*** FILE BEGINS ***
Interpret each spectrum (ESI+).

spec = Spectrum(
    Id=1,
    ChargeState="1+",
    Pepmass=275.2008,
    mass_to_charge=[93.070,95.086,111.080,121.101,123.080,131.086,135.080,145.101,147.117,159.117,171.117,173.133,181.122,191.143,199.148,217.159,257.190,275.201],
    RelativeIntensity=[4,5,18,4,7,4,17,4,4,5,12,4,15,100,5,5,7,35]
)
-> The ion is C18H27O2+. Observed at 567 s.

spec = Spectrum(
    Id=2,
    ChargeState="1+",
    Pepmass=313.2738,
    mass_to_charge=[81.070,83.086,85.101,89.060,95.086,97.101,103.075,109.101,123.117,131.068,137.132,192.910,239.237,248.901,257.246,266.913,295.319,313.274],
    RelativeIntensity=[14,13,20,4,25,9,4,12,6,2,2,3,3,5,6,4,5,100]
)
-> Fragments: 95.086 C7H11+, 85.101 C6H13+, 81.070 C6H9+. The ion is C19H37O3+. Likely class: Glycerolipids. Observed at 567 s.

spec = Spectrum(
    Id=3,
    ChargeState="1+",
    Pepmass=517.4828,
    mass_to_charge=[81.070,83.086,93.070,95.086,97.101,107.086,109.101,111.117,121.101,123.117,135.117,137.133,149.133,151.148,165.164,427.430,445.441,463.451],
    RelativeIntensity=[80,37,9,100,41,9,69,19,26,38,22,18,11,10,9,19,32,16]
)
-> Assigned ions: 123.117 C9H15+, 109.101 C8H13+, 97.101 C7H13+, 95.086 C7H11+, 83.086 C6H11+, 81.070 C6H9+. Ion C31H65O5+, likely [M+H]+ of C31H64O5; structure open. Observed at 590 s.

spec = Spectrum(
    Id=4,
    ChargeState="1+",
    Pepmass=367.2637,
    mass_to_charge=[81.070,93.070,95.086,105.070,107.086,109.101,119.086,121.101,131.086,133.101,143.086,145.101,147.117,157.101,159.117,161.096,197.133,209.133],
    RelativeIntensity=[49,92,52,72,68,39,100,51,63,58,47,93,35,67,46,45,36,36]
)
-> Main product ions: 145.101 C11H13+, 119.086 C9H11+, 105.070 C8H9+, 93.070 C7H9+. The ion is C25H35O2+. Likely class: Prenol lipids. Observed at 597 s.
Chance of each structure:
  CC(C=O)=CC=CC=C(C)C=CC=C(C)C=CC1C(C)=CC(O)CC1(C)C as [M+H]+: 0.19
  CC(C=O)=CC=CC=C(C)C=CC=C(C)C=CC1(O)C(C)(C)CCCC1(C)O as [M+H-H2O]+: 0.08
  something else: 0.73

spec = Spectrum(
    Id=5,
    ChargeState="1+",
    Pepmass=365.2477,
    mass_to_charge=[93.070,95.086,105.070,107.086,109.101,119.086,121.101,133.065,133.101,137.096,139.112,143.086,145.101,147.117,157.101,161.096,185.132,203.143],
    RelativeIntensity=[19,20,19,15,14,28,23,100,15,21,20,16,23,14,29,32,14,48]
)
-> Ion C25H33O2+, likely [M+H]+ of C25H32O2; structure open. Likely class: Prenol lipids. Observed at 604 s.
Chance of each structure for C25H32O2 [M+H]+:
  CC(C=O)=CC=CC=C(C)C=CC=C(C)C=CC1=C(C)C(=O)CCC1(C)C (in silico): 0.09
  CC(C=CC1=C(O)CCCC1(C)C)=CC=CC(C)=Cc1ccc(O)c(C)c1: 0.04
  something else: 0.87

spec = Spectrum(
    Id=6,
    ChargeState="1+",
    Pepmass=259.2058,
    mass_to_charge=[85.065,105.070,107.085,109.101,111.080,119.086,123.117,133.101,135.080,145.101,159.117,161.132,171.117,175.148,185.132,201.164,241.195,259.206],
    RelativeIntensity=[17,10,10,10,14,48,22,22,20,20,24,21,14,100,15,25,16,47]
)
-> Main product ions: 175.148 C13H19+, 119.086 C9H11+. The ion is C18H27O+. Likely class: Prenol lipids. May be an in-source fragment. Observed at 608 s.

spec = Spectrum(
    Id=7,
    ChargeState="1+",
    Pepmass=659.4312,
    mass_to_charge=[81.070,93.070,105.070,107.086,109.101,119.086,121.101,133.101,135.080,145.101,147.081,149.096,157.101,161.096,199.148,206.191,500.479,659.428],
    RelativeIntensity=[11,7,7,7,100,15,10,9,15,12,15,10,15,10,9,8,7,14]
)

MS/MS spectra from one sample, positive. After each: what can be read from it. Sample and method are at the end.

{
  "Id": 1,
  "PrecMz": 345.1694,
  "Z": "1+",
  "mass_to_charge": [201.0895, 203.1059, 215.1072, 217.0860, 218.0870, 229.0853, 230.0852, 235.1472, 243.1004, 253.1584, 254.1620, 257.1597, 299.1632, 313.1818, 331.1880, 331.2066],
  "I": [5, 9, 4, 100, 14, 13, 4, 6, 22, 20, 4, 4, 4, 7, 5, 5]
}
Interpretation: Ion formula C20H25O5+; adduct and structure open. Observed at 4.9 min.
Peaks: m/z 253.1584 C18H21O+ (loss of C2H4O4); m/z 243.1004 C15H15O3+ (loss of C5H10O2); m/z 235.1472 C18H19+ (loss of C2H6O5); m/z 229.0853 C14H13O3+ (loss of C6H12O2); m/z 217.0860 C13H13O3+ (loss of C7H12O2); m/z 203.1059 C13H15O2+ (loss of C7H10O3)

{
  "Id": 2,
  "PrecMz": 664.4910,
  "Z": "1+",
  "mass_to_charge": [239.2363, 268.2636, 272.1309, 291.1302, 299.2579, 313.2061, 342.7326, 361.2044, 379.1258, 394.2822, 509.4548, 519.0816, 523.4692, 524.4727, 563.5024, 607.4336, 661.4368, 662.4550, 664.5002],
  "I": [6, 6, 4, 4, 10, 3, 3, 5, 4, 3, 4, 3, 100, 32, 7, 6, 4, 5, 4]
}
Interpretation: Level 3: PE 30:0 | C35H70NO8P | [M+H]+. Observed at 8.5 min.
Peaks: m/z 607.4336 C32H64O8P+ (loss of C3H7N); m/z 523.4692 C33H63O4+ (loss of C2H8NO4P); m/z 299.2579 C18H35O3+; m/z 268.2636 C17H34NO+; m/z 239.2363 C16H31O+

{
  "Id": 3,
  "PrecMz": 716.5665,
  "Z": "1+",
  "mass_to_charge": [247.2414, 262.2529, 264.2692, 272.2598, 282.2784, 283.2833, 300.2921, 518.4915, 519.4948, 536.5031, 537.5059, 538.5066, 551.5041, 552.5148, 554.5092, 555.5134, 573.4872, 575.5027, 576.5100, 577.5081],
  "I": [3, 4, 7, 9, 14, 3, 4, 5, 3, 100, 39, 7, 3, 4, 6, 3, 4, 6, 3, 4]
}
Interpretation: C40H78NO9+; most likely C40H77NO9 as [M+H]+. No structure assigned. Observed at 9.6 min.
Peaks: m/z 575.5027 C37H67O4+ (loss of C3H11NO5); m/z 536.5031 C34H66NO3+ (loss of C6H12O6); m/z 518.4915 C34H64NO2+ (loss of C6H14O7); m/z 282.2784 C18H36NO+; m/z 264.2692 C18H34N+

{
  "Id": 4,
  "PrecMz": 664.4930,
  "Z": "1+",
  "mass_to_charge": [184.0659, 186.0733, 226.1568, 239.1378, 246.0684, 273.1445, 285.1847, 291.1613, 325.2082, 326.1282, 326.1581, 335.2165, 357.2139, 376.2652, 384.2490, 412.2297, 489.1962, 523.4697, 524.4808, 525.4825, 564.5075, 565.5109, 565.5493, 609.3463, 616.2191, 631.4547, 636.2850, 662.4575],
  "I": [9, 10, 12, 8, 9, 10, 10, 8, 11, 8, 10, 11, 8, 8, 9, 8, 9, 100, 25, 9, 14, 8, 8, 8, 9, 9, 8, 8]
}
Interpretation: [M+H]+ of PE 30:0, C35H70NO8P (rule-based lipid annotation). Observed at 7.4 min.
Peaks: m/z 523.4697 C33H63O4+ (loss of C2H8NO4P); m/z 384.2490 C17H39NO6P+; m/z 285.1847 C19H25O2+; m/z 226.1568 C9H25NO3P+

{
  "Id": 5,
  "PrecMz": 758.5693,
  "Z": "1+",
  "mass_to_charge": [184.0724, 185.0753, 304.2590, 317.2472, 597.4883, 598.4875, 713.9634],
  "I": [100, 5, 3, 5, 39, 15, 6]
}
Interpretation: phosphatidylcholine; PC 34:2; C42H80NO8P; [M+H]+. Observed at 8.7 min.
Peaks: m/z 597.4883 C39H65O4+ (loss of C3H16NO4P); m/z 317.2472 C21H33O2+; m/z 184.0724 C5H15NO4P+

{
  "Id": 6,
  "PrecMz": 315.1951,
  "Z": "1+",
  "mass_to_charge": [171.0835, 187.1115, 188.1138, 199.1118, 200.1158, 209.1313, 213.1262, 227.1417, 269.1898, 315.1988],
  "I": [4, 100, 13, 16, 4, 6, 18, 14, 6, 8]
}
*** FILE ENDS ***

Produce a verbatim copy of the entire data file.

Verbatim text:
Interpret each spectrum (ESI+).

spec = Spectrum(
    Id=1,
    ChargeState="1+",
    Pepmass=275.2008,
    mass_to_charge=[93.070,95.086,111.080,121.101,123.080,131.086,135.080,145.101,147.117,159.117,171.117,173.133,181.122,191.143,199.148,217.159,257.190,275.201],
    RelativeIntensity=[4,5,18,4,7,4,17,4,4,5,12,4,15,100,5,5,7,35]
)
-> The ion is C18H27O2+. Observed at 567 s.

spec = Spectrum(
    Id=2,
    ChargeState="1+",
    Pepmass=313.2738,
    mass_to_charge=[81.070,83.086,85.101,89.060,95.086,97.101,103.075,109.101,123.117,131.068,137.132,192.910,239.237,248.901,257.246,266.913,295.319,313.274],
    RelativeIntensity=[14,13,20,4,25,9,4,12,6,2,2,3,3,5,6,4,5,100]
)
-> Fragments: 95.086 C7H11+, 85.101 C6H13+, 81.070 C6H9+. The ion is C19H37O3+. Likely class: Glycerolipids. Observed at 567 s.

spec = Spectrum(
    Id=3,
    ChargeState="1+",
    Pepmass=517.4828,
    mass_to_charge=[81.070,83.086,93.070,95.086,97.101,107.086,109.101,111.117,121.101,123.117,135.117,137.133,149.133,151.148,165.164,427.430,445.441,463.451],
    RelativeIntensity=[80,37,9,100,41,9,69,19,26,38,22,18,11,10,9,19,32,16]
)
-> Assigned ions: 123.117 C9H15+, 109.101 C8H13+, 97.101 C7H13+, 95.086 C7H11+, 83.086 C6H11+, 81.070 C6H9+. Ion C31H65O5+, likely [M+H]+ of C31H64O5; structure open. Observed at 590 s.

spec = Spectrum(
    Id=4,
    ChargeState="1+",
    Pepmass=367.2637,
    mass_to_charge=[81.070,93.070,95.086,105.070,107.086,109.101,119.086,121.101,131.086,133.101,143.086,145.101,147.117,157.101,159.117,161.096,197.133,209.133],
    RelativeIntensity=[49,92,52,72,68,39,100,51,63,58,47,93,35,67,46,45,36,36]
)
-> Main product ions: 145.101 C11H13+, 119.086 C9H11+, 105.070 C8H9+, 93.070 C7H9+. The ion is C25H35O2+. Likely class: Prenol lipids. Observed at 597 s.
Chance of each structure:
  CC(C=O)=CC=CC=C(C)C=CC=C(C)C=CC1C(C)=CC(O)CC1(C)C as [M+H]+: 0.19
  CC(C=O)=CC=CC=C(C)C=CC=C(C)C=CC1(O)C(C)(C)CCCC1(C)O as [M+H-H2O]+: 0.08
  something else: 0.73

spec = Spectrum(
    Id=5,
    ChargeState="1+",
    Pepmass=365.2477,
    mass_to_charge=[93.070,95.086,105.070,107.086,109.101,119.086,121.101,133.065,133.101,137.096,139.112,143.086,145.101,147.117,157.101,161.096,185.132,203.143],
    RelativeIntensity=[19,20,19,15,14,28,23,100,15,21,20,16,23,14,29,32,14,48]
)
-> Ion C25H33O2+, likely [M+H]+ of C25H32O2; structure open. Likely class: Prenol lipids. Observed at 604 s.
Chance of each structure for C25H32O2 [M+H]+:
  CC(C=O)=CC=CC=C(C)C=CC=C(C)C=CC1=C(C)C(=O)CCC1(C)C (in silico): 0.09
  CC(C=CC1=C(O)CCCC1(C)C)=CC=CC(C)=Cc1ccc(O)c(C)c1: 0.04
  something else: 0.87

spec = Spectrum(
    Id=6,
    ChargeState="1+",
    Pepmass=259.2058,
    mass_to_charge=[85.065,105.070,107.085,109.101,111.080,119.086,123.117,133.101,135.080,145.101,159.117,161.132,171.117,175.148,185.132,201.164,241.195,259.206],
    RelativeIntensity=[17,10,10,10,14,48,22,22,20,20,24,21,14,100,15,25,16,47]
)
-> Main product ions: 175.148 C13H19+, 119.086 C9H11+. The ion is C18H27O+. Likely class: Prenol lipids. May be an in-source fragment. Observed at 608 s.

spec = Spectrum(
    Id=7,
    ChargeState="1+",
    Pepmass=659.4312,
    mass_to_charge=[81.070,93.070,105.070,107.086,109.101,119.086,121.101,133.101,135.080,145.101,147.081,149.096,157.101,161.096,199.148,206.191,500.479,659.428],
    RelativeIntensity=[11,7,7,7,100,15,10,9,15,12,15,10,15,10,9,8,7,14]
)

MS/MS spectra from one sample, positive. After each: what can be read from it. Sample and method are at the end.

{
  "Id": 1,
  "PrecMz": 345.1694,
  "Z": "1+",
  "mass_to_charge": [201.0895, 203.1059, 215.1072, 217.0860, 218.0870, 229.0853, 230.0852, 235.1472, 243.1004, 253.1584, 254.1620, 257.1597, 299.1632, 313.1818, 331.1880, 331.2066],
  "I": [5, 9, 4, 100, 14, 13, 4, 6, 22, 20, 4, 4, 4, 7, 5, 5]
}
Interpretation: Ion formula C20H25O5+; adduct and structure open. Observed at 4.9 min.
Peaks: m/z 253.1584 C18H21O+ (loss of C2H4O4); m/z 243.1004 C15H15O3+ (loss of C5H10O2); m/z 235.1472 C18H19+ (loss of C2H6O5); m/z 229.0853 C14H13O3+ (loss of C6H12O2); m/z 217.0860 C13H13O3+ (loss of C7H12O2); m/z 203.1059 C13H15O2+ (loss of C7H10O3)

{
  "Id": 2,
  "PrecMz": 664.4910,
  "Z": "1+",
  "mass_to_charge": [239.2363, 268.2636, 272.1309, 291.1302, 299.2579, 313.2061, 342.7326, 361.2044, 379.1258, 394.2822, 509.4548, 519.0816, 523.4692, 524.4727, 563.5024, 607.4336, 661.4368, 662.4550, 664.5002],
  "I": [6, 6, 4, 4, 10, 3, 3, 5, 4, 3, 4, 3, 100, 32, 7, 6, 4, 5, 4]
}
Interpretation: Level 3: PE 30:0 | C35H70NO8P | [M+H]+. Observed at 8.5 min.
Peaks: m/z 607.4336 C32H64O8P+ (loss of C3H7N); m/z 523.4692 C33H63O4+ (loss of C2H8NO4P); m/z 299.2579 C18H35O3+; m/z 268.2636 C17H34NO+; m/z 239.2363 C16H31O+

{
  "Id": 3,
  "PrecMz": 716.5665,
  "Z": "1+",
  "mass_to_charge": [247.2414, 262.2529, 264.2692, 272.2598, 282.2784, 283.2833, 300.2921, 518.4915, 519.4948, 536.5031, 537.5059, 538.5066, 551.5041, 552.5148, 554.5092, 555.5134, 573.4872, 575.5027, 576.5100, 577.5081],
  "I": [3, 4, 7, 9, 14, 3, 4, 5, 3, 100, 39, 7, 3, 4, 6, 3, 4, 6, 3, 4]
}
Interpretation: C40H78NO9+; most likely C40H77NO9 as [M+H]+. No structure assigned. Observed at 9.6 min.
Peaks: m/z 575.5027 C37H67O4+ (loss of C3H11NO5); m/z 536.5031 C34H66NO3+ (loss of C6H12O6); m/z 518.4915 C34H64NO2+ (loss of C6H14O7); m/z 282.2784 C18H36NO+; m/z 264.2692 C18H34N+

{
  "Id": 4,
  "PrecMz": 664.4930,
  "Z": "1+",
  "mass_to_charge": [184.0659, 186.0733, 226.1568, 239.1378, 246.0684, 273.1445, 285.1847, 291.1613, 325.2082, 326.1282, 326.1581, 335.2165, 357.2139, 376.2652, 384.2490, 412.2297, 489.1962, 523.4697, 524.4808, 525.4825, 564.5075, 565.5109, 565.5493, 609.3463, 616.2191, 631.4547, 636.2850, 662.4575],
  "I": [9, 10, 12, 8, 9, 10, 10, 8, 11, 8, 10, 11, 8, 8, 9, 8, 9, 100, 25, 9, 14, 8, 8, 8, 9, 9, 8, 8]
}
Interpretation: [M+H]+ of PE 30:0, C35H70NO8P (rule-based lipid annotation). Observed at 7.4 min.
Peaks: m/z 523.4697 C33H63O4+ (loss of C2H8NO4P); m/z 384.2490 C17H39NO6P+; m/z 285.1847 C19H25O2+; m/z 226.1568 C9H25NO3P+

{
  "Id": 5,
  "PrecMz": 758.5693,
  "Z": "1+",
  "mass_to_charge": [184.0724, 185.0753, 304.2590, 317.2472, 597.4883, 598.4875, 713.9634],
  "I": [100, 5, 3, 5, 39, 15, 6]
}
Interpretation: phosphatidylcholine; PC 34:2; C42H80NO8P; [M+H]+. Observed at 8.7 min.
Peaks: m/z 597.4883 C39H65O4+ (loss of C3H16NO4P); m/z 317.2472 C21H33O2+; m/z 184.0724 C5H15NO4P+

{
  "Id": 6,
  "PrecMz": 315.1951,
  "Z": "1+",
  "mass_to_charge": [171.0835, 187.1115, 188.1138, 199.1118, 200.1158, 209.1313, 213.1262, 227.1417, 269.1898, 315.1988],
  "I": [4, 100, 13, 16, 4, 6, 18, 14, 6, 8]
}